Christmas Market Round Up

Tomorrow is Christmas Eve and most of the Christmas markets are either already closed or will be today or tomorrow. Some will stay open through the new year, but only a very small portion. Last year, Aaron and I spent our weekends in December hitting up some of the bigger, more famous Christmas markets in Germany - Munich, Cologne, and Heidelberg. This year, we switched tactics and tried to visit smaller, more local markets. It was nice to see the big ones last year, but I really think I like the smaller ones better. For one, there are fewer people in general (though not always), and they are usually much less overwhelming than the giant ones found in the bigger cities. But my favorite part, I got to see some new places that I probably would not have visited before, and a couple have been added to our, ''We need to come back here'' list.

Back in November, I made of list of 10 markets that I wanted to visit this year. Sad to say, we only got through about half of them. But the ones we did make it to were totally worth it! Which ones did we visit? Let's see! Warning, LOTS of pictures in this post!


The markets in Strasbourg were at the top of my list this year. It was the biggest city we went to, and many people said that it's one of the best. My honest opinion? A little over rated. Yes, the market food was good, the stalls were beautifully decorated, and there were markets were scattered all over the city center, but there were a lot of people there. Almost too many. Strasbourg its self is a beautiful city, but for the Christmas market, it wasn't my favorite.

Bright copper kettles filled with steaming glühwein

various styles of Glühwein

Fresh macaroons being made

Carved figurines for putting together a custom nativity or village scene

restaurant with Notre Dame of Strasbourg in the background

A traditional christmas SCENE, called a Bogen 

In a forest of Christmas trees


Michelstadt is a small town in the Odenwald about an hour away from Mannheim. It has one of the most unique Rathauses I have seen - half timbered, with a large covered alcove. The entire Altstadt is the Christmas market. The winding streets, the half timbered buildings, the cobble stone streets we all accented by twinkling Christmas lights, statues of angels, wise men, Santa and his Reindeer (fun fact, they have different names than in the US!), and other Christmas scenes. One of the smaller squares even had a large, traditional, pyramid set up. The main streets were lined on either side with stalls selling market food, Glühwein, or Christmas presents. This was our favorite market, and one we even went back to for maternity pictures a few weeks later.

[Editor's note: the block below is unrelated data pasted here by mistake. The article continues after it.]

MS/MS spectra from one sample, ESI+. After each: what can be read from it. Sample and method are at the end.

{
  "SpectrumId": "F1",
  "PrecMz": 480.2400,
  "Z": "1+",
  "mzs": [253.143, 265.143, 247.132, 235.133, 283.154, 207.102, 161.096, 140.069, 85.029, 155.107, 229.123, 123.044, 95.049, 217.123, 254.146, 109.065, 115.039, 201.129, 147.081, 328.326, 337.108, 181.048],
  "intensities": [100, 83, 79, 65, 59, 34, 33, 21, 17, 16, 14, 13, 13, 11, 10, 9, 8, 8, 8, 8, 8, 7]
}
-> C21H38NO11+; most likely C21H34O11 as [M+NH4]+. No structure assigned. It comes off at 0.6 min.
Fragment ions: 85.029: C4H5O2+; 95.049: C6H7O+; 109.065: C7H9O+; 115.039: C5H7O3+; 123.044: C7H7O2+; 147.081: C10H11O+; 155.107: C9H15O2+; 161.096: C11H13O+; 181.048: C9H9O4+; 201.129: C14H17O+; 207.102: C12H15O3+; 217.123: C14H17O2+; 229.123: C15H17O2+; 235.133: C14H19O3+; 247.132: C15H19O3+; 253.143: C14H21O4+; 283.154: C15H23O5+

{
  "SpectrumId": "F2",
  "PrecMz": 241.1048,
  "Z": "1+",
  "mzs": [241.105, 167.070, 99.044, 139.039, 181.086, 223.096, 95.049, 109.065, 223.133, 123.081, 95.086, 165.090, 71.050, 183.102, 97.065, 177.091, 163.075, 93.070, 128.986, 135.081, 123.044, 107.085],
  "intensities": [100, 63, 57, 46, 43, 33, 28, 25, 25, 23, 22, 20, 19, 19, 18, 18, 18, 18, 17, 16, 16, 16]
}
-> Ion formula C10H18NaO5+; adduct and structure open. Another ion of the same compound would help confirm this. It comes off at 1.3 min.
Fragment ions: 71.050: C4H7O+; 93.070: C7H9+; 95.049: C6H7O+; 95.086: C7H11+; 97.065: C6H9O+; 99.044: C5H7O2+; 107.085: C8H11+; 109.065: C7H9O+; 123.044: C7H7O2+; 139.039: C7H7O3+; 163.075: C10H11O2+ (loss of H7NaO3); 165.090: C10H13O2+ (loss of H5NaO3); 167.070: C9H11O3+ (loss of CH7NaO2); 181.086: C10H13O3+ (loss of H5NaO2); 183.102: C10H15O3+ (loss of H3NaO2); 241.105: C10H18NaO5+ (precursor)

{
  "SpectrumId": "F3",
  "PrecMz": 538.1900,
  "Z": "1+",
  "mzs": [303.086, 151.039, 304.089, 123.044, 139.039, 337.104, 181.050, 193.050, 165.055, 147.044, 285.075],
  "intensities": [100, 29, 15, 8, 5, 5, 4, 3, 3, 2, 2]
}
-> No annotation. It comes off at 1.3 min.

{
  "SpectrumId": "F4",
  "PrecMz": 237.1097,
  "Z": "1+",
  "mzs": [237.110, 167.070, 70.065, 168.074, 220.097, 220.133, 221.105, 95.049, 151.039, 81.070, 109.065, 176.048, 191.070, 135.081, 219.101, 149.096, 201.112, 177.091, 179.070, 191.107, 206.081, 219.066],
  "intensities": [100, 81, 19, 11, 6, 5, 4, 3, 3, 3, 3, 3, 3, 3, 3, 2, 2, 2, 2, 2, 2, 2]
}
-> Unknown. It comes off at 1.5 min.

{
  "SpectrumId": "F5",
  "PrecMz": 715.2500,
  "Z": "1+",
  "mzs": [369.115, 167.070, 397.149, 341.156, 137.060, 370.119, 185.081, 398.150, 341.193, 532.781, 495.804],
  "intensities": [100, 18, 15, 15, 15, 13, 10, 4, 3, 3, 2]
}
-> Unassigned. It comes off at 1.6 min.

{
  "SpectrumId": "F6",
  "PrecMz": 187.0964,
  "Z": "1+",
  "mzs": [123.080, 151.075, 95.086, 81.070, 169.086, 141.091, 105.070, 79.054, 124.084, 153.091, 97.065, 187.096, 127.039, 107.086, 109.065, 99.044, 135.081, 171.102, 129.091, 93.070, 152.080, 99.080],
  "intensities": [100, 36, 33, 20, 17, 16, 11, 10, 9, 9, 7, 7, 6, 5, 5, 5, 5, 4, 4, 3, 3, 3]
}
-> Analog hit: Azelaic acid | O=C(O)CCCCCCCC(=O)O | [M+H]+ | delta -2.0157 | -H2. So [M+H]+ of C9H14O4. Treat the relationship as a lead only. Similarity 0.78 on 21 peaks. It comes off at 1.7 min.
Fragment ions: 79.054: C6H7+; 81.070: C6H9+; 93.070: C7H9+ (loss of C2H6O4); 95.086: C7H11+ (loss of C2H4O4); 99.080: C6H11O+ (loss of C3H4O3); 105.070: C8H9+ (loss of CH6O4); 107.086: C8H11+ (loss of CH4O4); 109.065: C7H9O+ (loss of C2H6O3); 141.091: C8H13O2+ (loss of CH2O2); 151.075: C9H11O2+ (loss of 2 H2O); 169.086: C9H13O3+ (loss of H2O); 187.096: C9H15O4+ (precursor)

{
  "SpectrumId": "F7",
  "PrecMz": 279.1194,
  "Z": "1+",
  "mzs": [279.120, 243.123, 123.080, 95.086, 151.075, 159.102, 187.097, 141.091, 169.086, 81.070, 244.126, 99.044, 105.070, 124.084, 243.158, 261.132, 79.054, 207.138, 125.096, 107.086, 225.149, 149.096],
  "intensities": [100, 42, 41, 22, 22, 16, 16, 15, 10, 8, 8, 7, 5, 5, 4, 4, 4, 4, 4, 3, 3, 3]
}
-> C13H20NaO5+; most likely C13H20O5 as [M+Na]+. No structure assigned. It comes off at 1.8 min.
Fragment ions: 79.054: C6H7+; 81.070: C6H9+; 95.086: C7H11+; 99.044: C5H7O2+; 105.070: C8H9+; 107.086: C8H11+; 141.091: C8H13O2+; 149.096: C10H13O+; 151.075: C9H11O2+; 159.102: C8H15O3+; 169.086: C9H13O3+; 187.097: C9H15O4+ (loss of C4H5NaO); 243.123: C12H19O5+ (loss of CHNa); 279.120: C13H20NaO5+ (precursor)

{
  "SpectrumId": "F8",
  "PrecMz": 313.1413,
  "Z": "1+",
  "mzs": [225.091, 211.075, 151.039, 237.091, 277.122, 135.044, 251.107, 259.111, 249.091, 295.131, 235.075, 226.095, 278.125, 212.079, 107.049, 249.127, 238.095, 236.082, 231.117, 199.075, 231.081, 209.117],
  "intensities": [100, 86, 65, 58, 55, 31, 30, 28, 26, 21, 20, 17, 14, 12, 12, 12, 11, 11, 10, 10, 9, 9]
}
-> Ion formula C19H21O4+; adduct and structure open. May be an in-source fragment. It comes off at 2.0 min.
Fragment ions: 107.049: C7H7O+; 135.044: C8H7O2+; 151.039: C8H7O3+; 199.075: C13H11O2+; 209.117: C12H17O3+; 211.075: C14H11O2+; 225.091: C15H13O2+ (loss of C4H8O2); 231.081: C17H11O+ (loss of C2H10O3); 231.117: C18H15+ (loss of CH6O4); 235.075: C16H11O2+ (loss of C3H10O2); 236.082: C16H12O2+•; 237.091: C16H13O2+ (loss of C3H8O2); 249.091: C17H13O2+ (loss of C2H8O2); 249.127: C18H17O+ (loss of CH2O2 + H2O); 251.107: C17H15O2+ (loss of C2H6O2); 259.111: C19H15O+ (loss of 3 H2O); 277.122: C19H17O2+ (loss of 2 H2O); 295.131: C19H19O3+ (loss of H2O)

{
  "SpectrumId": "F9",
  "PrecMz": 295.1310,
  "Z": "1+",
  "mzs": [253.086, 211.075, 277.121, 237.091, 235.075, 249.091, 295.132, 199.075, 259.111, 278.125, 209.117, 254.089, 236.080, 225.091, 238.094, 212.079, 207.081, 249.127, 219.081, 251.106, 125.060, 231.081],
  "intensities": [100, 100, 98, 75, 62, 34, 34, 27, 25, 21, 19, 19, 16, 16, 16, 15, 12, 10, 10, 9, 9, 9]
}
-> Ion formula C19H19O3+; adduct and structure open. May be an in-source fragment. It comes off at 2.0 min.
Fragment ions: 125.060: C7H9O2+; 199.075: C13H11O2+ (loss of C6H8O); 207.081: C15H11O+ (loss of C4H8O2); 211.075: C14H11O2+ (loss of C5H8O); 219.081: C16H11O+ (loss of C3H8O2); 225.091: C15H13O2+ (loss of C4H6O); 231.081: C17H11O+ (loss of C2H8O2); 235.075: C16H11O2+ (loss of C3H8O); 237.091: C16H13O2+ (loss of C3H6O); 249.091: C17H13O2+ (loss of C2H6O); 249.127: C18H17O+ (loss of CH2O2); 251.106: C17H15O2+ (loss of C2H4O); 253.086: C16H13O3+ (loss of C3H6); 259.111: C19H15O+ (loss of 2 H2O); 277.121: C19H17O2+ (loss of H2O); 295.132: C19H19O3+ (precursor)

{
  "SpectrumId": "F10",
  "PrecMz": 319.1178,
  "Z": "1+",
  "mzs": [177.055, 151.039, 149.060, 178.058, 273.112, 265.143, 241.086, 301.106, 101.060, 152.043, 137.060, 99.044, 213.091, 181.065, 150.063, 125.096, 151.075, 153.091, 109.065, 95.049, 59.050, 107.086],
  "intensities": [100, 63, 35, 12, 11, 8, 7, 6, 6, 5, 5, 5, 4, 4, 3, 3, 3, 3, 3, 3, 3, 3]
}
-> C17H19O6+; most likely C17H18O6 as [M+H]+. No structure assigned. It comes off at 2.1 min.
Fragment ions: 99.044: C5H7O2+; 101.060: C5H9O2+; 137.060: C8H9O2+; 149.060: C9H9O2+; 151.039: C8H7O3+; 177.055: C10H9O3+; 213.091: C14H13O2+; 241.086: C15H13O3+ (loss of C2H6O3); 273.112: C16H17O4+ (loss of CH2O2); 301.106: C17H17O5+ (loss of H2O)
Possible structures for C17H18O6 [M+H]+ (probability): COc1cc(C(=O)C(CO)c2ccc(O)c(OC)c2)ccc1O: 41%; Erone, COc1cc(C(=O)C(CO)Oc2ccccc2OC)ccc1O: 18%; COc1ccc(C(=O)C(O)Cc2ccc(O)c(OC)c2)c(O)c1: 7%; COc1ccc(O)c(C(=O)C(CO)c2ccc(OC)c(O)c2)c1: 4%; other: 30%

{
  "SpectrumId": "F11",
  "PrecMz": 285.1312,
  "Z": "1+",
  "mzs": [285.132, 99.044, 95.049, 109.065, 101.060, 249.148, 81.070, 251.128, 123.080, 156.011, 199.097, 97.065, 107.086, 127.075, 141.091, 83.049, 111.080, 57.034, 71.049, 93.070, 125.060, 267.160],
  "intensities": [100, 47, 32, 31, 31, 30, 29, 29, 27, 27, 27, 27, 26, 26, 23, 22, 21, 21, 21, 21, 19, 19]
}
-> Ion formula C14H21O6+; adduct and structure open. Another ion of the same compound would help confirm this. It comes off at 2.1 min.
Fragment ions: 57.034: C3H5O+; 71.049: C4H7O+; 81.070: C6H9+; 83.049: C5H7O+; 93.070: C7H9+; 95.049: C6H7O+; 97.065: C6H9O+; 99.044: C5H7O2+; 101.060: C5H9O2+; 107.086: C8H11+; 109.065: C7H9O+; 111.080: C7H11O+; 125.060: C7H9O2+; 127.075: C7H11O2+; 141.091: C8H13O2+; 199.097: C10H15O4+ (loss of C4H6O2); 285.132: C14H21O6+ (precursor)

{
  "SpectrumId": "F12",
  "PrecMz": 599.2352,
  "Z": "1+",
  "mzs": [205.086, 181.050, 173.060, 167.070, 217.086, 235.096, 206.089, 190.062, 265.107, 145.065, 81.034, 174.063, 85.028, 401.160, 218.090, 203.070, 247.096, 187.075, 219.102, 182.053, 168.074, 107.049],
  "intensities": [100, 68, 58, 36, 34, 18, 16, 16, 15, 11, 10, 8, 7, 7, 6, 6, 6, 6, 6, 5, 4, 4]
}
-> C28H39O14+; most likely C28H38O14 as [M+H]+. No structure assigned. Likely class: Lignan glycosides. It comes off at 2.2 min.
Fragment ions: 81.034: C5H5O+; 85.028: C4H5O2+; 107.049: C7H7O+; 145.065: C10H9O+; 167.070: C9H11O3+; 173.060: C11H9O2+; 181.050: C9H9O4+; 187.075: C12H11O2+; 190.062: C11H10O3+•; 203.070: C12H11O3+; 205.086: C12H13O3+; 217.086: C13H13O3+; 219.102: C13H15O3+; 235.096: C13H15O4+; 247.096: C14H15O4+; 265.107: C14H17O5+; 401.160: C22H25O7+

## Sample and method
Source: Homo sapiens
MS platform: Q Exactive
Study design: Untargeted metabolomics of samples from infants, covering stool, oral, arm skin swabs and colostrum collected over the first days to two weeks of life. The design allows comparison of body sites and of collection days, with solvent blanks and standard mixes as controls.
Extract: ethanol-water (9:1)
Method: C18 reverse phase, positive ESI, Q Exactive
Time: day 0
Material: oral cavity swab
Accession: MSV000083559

I mean, how perfect does this look?!

some sort of alcholic spirit from the Odenwald. Isn't that label something?!

Oversized pyramid in one of the squares

One of the three wise men

Rathaus with giant pine tree decorated for Christmas

Baden Baden

A few months ago, a couple we knew from college moved from Salt Lake City to Germany. They had wanted to visit Baden Baden, so we offered to be their tour guide. We spent the morning at Friedrichsbad, and then took a stroll through the Christmas market. It was the middle of the day, so the lights weren't on, and the market was packed (typical for a Sunday), but it was still nice. They had a small petting zoo and a cookie making hut set up for the kids, which was nice. This market had a lot of food to choose from - wurst, crepes, reibkuchen, feuerlachs, and more.

elaborate santa and sleigh set up outside the Löwenbräu restaurant in Baden Baden

It was pretty busy, but that is to be expected for a Sunday afternoon

Enjoying a Glühwein after the thermal baths


Bad Wimpfen

Bad Wimpfen is another impossibly cute, half timbered, medieval town. The market is set up throughout the entire city center and has many of the traditional market offerings - Glühwein, lebkuchen, wurst, and some of the best Käsespatzle (cheese spätzle, basically the German version of mac and cheese) that I have ever had. We didn't spend a ton of time there, but it will definitely be somewhere we go back to when the weather is a little nicer. I can just imagine how amazing it would be to sit outside a cafe eating brunch or enjoying a Kaffee und Kuchen (coffee and cake), in the sunshine.

The center platz in Bad wimpfen, all decked out for Christmas

A real ginger bread house! I think it's even edible....or maybe not ;)

Lebkuchen for sale

ONe of the many PICTURESQUE allies in Bad Wmpfen


I had originally planned to go to Speyer on one of the nights that they were holding fireworks. We went, but grabbed dinner first, and ended up missing the fireworks. Sad panda. Alas, the market was still nice to walk around, even if it was a little on the small side. On one end stands the 1000 year old Speyer Cathedral and on the other, the city gate that is hundreds of years old. 

larger than life stained glass window of St. Nicholas on the city gate

I think it's to call Santa...but it reminded me a little bit of the Tardis from Dr. Who.

That pretty much wraps up our 2015 Christmas Market tour. I think there is one we may try to hit up in Riquewihr, France since it's one of the few ones still open. It never hurts to visit one last market on Christmas Eve to ensure that one is in the Christmas spirit, even if Aaron won't let me watch my annual screening of A Christmas Story.

Did any of you make it to some Christmas markets this year? What did you think? Did you have a favorite?